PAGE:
I Am Sam

USA/Germany 2001

Film still for I Am Sam

Reviewed by Andrew O'Hehir


Our synopses give away the plot in full, including surprise twists.

California, the present. A woman gives birth to a baby and abandons it to its father, a mentally retarded adult named Sam (Sean Penn). Sam names the girl Lucy (after the Beatles song 'Lucy in the Sky with Diamonds') and raises her for several years, with occasional advice from a reclusive female neighbour (Dianne Wiest). At the age of seven Lucy (Dakota Fanning) begins to behave badly at school. Her teachers and the child-welfare authorities become concerned that she has surpassed Sam's intellectual capacity and that he can no longer care for her. After Sam is charged with soliciting a prostitute and harassing another child - both incidents are misunderstandings - Lucy is taken away from him and placed in foster care.

His friends help him find a high-powered attorney, Rita Harrison (Michelle Pfeiffer), who after initial reluctance agrees to represent him without charge. Sam and Rita become friendly and he counsels her on her troubled marriage and her relationship with her young son. But Sam's behaviour remains erratic, his promotion to a new job in a coffee bar goes awry and the court case over Lucy's future goes against him. Rita convinces Sam not to give up, and he moves to a new apartment near Lucy's foster parents. Lucy begins to sneak out every night to visit him. Her foster mother Randy (Laura Dern) eventually realises that Lucy and Sam belong together.


How is one to make sense of a film whose execution is so drastically at odds with its apparent theme? Conceptually, I Am Sam seems both simple and familiar: one expects a sentimental yet unpretentious fable of simplicity and virtue, complete with a lesson about the complex humanity of disabled people, shot in a series of long takes and intimate, laconic scenes. Instead, co-writer and director Jessie Nelson (also the director of the 1994 Whoopi Goldberg vehicle Corrina, Corrina and one of the writers of Stepmom and The Story of Us) has made a jittery and uncomfortable film in which the courtroom scenes are edited to look like MTV videos. It has the smug feel of a Hollywood 'co-branded' product, foregrounding the logos of Starbucks, Pizza Hut and Target superstores and offering lengthy musical interludes to aid sales of its soundtrack (a collection of Beatles songs performed by contemporary hitmakers).

Yet for a movie whose professed manifesto is "all you need is love", I Am Sam virtually oozes rage and hostility. These emotions emerge primarily, although not exclusively, through the character I see as the film's real protagonist, Michelle Pfeiffer's stressed-out Rita, a family lawyer whose own family life is disintegrating. Possibly Rita was originally meant to be comic, but Pfeiffer plays her in a cold, overcaffeinated fury, cursing at other drivers on the Los Angeles boulevards, smashing office furniture, lying to her husband via mobile phone while she power-walks two dozen flights of stairs on her way to a meeting. We never meet her husband, who eventually moves out of the sterile loft space they inhabit, abandoning one of his expensive suits to Sam, the developmentally disabled man who has become Rita's client (and, of course, her salvation).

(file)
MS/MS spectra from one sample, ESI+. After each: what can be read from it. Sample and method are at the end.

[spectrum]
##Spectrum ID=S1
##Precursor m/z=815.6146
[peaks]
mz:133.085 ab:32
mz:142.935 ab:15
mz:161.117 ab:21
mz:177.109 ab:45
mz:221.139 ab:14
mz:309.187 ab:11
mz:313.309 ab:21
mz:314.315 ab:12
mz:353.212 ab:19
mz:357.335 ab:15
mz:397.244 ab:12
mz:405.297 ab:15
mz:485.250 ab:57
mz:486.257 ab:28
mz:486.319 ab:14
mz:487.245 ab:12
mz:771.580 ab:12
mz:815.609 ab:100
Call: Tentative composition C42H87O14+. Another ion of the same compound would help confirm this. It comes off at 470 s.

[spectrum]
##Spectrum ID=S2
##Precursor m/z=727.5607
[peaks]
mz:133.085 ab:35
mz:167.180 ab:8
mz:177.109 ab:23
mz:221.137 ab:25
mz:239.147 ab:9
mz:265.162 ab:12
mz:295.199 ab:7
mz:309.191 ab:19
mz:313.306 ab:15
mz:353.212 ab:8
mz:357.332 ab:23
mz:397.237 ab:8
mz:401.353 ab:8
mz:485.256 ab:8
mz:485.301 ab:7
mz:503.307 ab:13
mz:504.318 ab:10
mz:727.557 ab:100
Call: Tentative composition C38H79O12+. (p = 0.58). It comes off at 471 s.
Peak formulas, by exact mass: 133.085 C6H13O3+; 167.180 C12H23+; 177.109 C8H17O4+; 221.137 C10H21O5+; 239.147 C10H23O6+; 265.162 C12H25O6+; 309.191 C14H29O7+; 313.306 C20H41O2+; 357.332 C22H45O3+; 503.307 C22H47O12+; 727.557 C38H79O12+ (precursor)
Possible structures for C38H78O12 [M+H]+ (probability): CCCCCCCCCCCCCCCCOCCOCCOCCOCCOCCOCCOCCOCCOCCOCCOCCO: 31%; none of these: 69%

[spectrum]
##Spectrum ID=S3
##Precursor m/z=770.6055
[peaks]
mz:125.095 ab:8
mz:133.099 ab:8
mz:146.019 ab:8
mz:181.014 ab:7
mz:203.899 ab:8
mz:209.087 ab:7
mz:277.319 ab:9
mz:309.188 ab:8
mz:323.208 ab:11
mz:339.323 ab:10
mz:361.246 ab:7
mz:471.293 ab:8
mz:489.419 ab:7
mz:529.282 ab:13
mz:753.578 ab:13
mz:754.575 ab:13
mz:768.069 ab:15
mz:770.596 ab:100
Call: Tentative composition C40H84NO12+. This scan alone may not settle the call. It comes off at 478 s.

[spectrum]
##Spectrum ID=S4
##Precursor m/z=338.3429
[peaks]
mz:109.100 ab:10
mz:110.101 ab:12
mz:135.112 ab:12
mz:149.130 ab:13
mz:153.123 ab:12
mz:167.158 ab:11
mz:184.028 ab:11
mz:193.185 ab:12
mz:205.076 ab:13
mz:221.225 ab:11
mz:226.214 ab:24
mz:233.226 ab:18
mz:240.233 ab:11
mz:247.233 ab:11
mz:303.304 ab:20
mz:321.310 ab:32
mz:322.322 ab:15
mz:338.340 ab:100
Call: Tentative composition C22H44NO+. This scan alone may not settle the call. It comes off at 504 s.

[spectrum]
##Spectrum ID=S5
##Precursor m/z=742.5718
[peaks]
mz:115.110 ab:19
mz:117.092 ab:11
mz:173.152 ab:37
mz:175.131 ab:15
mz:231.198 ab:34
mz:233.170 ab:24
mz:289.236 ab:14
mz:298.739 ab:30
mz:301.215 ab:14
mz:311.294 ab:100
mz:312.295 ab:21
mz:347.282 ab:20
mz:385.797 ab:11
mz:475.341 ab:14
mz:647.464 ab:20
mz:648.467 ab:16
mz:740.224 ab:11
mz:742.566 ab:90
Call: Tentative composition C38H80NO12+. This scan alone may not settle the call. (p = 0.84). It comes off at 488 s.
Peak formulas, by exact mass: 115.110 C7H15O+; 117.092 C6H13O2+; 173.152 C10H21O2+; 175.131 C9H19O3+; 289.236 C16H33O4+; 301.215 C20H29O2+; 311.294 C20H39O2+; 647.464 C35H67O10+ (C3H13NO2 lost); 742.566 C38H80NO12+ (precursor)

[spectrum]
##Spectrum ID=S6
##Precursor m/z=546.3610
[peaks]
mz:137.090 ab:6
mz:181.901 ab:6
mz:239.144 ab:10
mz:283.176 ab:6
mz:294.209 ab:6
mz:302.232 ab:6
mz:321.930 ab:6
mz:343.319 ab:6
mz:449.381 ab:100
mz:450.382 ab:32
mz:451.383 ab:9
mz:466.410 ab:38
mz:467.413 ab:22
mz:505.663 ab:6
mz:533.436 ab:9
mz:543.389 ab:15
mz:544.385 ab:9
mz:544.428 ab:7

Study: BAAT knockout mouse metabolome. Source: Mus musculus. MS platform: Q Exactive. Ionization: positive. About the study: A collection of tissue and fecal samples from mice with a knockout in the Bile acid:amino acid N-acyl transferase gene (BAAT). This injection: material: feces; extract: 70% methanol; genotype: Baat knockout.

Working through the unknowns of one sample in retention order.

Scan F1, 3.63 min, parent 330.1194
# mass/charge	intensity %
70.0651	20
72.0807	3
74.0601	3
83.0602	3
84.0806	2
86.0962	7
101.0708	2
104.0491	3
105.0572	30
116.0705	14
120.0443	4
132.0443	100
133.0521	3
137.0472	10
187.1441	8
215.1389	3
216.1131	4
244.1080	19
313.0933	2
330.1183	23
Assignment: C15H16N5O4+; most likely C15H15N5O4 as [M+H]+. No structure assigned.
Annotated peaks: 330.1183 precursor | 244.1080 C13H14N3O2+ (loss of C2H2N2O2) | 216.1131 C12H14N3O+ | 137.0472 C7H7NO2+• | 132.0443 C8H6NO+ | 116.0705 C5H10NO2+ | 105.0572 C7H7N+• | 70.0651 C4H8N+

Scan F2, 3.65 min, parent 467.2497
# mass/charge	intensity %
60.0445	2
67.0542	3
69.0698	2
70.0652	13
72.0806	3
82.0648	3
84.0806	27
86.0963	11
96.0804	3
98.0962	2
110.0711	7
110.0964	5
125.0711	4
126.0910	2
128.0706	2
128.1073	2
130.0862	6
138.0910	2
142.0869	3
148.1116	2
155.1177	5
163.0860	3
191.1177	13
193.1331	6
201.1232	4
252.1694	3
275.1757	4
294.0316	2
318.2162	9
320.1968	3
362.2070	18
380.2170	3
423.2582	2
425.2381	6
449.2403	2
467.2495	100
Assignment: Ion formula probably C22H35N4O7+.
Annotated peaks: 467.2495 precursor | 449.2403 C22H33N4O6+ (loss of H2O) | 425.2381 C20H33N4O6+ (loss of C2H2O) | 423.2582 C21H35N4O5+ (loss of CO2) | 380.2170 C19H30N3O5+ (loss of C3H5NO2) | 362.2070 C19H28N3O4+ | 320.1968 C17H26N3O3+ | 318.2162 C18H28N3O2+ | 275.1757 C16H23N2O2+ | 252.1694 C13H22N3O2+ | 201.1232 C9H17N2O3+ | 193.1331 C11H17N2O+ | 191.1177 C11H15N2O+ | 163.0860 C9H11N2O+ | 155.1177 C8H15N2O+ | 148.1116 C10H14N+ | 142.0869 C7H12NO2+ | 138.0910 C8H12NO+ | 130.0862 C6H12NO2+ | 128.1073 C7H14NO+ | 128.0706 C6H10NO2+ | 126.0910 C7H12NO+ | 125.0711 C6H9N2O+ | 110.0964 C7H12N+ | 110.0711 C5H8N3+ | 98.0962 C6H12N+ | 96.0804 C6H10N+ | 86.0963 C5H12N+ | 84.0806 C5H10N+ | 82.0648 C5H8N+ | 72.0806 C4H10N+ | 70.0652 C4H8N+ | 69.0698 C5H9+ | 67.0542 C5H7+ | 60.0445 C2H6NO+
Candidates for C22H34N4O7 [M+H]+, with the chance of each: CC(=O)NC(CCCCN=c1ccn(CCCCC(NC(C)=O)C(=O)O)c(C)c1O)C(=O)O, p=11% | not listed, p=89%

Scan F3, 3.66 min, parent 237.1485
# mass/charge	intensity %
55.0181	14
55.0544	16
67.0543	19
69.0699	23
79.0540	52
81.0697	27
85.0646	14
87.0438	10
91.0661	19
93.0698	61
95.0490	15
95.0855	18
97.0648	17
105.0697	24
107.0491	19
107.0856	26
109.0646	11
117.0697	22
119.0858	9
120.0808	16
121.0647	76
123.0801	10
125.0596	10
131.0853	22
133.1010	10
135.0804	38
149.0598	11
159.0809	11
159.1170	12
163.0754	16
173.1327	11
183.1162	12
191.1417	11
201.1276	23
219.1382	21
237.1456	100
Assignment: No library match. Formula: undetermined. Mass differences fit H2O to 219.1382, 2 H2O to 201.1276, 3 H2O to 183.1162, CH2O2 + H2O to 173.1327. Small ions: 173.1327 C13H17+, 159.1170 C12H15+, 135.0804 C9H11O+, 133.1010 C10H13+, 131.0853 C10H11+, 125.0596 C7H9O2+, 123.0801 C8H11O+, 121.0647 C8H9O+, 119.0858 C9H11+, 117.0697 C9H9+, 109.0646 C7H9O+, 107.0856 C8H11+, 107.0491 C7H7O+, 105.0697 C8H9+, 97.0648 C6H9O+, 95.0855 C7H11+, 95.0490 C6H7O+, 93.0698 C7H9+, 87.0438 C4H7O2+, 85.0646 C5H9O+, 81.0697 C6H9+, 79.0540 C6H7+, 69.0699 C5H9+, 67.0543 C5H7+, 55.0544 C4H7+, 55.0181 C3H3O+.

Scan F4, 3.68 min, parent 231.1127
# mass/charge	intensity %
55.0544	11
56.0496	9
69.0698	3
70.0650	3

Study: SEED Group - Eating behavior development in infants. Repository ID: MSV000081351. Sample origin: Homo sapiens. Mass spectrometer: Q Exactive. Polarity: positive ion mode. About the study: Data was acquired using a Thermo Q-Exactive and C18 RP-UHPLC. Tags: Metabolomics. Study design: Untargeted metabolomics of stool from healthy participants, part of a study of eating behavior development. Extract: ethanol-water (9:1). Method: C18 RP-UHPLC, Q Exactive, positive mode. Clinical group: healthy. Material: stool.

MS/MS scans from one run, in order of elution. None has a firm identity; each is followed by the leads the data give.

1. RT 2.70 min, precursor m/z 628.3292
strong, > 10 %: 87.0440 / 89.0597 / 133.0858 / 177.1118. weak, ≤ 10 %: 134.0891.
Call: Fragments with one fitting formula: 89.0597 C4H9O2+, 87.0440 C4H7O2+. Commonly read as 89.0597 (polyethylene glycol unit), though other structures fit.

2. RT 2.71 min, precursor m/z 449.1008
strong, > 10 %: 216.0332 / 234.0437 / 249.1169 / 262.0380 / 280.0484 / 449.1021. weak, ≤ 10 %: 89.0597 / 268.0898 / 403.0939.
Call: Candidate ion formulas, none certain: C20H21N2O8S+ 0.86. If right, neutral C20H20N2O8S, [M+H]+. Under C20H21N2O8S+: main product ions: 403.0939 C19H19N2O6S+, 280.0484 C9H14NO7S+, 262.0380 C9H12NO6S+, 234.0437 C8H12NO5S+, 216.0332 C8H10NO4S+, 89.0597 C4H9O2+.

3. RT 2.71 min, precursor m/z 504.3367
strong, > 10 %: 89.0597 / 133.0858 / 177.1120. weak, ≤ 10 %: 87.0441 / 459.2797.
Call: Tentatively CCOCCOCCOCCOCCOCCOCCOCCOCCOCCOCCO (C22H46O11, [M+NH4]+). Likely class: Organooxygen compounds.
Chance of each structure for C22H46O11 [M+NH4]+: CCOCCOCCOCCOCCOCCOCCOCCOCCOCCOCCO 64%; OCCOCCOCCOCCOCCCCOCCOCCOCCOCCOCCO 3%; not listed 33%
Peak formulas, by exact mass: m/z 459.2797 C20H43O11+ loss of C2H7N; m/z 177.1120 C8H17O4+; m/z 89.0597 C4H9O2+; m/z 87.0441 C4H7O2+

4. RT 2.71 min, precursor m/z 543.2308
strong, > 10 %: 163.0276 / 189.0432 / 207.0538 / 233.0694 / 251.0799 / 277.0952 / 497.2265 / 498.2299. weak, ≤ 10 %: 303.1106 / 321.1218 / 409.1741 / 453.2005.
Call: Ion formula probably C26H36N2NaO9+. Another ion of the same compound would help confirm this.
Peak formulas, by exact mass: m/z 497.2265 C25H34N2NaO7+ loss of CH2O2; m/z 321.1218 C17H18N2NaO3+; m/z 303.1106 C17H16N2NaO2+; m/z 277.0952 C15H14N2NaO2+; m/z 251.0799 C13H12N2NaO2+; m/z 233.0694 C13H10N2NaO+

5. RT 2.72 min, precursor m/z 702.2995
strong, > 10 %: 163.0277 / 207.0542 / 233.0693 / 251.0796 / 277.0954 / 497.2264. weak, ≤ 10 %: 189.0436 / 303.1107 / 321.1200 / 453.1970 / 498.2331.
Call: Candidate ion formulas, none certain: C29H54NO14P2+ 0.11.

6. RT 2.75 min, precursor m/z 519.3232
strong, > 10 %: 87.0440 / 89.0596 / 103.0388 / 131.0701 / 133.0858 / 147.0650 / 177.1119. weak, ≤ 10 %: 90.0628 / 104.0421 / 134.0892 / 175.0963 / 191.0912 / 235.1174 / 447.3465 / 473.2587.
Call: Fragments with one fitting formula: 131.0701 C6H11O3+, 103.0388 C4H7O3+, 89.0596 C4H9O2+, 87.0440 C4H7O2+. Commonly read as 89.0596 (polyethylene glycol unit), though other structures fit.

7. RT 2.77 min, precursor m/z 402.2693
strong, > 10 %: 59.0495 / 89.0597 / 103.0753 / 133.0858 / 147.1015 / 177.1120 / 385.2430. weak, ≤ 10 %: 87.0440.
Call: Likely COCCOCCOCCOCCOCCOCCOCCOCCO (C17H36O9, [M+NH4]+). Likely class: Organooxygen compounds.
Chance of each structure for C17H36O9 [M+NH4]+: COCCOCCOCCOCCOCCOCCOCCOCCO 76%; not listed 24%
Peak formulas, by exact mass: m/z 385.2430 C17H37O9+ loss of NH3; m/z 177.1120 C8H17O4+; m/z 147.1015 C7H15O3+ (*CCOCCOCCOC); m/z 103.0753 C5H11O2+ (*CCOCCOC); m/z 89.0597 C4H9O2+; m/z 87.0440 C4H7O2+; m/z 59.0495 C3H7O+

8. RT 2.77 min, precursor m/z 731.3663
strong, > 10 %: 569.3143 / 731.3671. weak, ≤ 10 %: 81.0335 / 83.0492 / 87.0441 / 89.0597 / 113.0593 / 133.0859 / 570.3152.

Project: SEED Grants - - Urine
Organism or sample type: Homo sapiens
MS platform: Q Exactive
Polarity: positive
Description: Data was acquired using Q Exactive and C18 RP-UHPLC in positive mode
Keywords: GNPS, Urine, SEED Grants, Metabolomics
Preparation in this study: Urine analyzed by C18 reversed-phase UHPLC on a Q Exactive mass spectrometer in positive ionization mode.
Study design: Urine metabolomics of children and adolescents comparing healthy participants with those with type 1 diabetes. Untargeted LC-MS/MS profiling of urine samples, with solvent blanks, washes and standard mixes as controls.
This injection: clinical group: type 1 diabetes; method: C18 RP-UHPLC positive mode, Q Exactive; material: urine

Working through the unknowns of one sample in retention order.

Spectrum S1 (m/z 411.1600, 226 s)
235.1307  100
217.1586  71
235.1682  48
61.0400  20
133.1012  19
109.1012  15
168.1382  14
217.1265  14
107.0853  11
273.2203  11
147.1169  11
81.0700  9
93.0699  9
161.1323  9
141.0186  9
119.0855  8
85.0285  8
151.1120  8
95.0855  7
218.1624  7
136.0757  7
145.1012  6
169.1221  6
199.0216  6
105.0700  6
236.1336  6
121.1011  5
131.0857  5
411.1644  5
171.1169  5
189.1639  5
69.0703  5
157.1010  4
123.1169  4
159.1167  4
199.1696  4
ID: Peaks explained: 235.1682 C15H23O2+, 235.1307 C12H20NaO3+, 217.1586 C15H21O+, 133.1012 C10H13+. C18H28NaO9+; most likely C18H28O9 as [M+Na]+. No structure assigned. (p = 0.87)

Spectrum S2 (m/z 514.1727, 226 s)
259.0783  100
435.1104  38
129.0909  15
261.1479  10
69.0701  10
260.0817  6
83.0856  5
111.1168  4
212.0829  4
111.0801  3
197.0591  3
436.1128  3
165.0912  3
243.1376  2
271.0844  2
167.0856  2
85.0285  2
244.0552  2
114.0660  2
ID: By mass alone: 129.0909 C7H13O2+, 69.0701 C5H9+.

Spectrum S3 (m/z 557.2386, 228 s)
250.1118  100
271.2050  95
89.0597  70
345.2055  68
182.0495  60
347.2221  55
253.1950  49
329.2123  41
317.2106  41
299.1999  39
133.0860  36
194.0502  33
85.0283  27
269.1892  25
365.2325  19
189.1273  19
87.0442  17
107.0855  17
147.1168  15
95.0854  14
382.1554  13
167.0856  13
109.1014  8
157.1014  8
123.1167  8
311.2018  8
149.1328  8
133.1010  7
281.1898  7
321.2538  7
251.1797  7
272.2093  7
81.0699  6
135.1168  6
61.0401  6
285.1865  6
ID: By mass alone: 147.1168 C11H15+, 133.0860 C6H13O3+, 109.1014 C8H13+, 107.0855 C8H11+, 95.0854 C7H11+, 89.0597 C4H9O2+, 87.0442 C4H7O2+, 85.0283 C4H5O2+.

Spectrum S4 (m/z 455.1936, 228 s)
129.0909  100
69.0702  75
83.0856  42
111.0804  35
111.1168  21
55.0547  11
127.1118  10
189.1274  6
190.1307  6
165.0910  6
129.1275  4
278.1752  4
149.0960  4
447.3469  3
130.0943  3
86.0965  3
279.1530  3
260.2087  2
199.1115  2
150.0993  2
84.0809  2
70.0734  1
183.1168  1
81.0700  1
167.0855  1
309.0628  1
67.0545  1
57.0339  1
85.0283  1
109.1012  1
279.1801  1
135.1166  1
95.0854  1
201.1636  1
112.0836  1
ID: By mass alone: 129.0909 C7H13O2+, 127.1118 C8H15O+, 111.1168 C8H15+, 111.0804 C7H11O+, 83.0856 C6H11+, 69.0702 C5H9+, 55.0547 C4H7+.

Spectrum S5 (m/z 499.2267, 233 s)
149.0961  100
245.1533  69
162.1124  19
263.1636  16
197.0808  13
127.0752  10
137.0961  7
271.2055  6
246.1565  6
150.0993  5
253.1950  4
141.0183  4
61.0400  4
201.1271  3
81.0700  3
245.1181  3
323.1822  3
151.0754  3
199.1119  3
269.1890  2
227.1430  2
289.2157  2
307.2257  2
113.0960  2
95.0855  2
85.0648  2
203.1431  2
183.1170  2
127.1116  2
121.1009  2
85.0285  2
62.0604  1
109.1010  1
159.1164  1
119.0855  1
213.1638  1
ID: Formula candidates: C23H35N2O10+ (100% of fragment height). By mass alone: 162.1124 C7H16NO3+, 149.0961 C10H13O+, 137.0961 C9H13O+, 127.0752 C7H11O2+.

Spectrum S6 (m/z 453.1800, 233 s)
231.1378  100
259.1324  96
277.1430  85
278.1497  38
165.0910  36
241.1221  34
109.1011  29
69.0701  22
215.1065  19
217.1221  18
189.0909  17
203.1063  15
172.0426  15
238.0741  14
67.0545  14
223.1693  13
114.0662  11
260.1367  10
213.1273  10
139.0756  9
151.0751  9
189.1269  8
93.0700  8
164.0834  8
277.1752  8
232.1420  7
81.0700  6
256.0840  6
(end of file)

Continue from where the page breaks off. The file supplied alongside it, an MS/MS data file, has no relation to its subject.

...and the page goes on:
In fact, I Am Sam is virtually devoid of adult men, other than the semi-angelic Sam and his childlike friends; this seems to be Ernest Hemingway's universe in reverse. Laura Dern's Randy, the foster mother who battles Sam for custody of his daughter Lucy, evidently has a husband, whom we glimpse once. Neighbour Annie, who supplies Sam with child-rearing advice, has stayed indoors for decades because of an abusive father she can't even discuss. The only significant male character possessed of normal intelligence is the hostile lawyer Turner (Richard Schiff, from television's The West Wing), a small-minded tyrant who masks his sadism with the appearance of rectitude.

I am genuinely bewildered by the question of whether Sean Penn's Oscar-nominated collection of physical tics, clumsy behaviour and overly loud speech is good acting or not. Penn is one of the finest physical performers American movies has to offer, but Sam is a symbolic figure who bears little relation to an actual human being, disabled or otherwise. He arrives in Rita's life to save her from a loveless marriage and redeem her relationship with her son, but the film's narrative momentum towards a romance between Sam and Rita must of course be diverted. Rita disappears in the final scenes, in which Sam reclaims Lucy (Dakota Fanning, as one of those precocious, insightful, late-Dickens children Hollywood specialises in) and begins to forge a friendship with Randy, whom we have just met and know nothing about. Perhaps Sam's destiny is to be a Pied Piper who uses his daughter to lure unhappily married women into chaste midlife love affairs. If I Am Sam had anything coherent to say beyond its contradictory stew of anger, pain and crass commercialism, it might be that the only good men are those who stay seven years old forever.


Jessie Nelson
Jessie Nelson
Richard Solomon
Marshall Herskovitz
Edward Zwick
Kristine Johnson
Jessie Nelson
Director of Photography
Elliot Davis
Richard Chew
Production Designer
Aaron Osborne
John Powell
Last Updated: 20 Dec 2011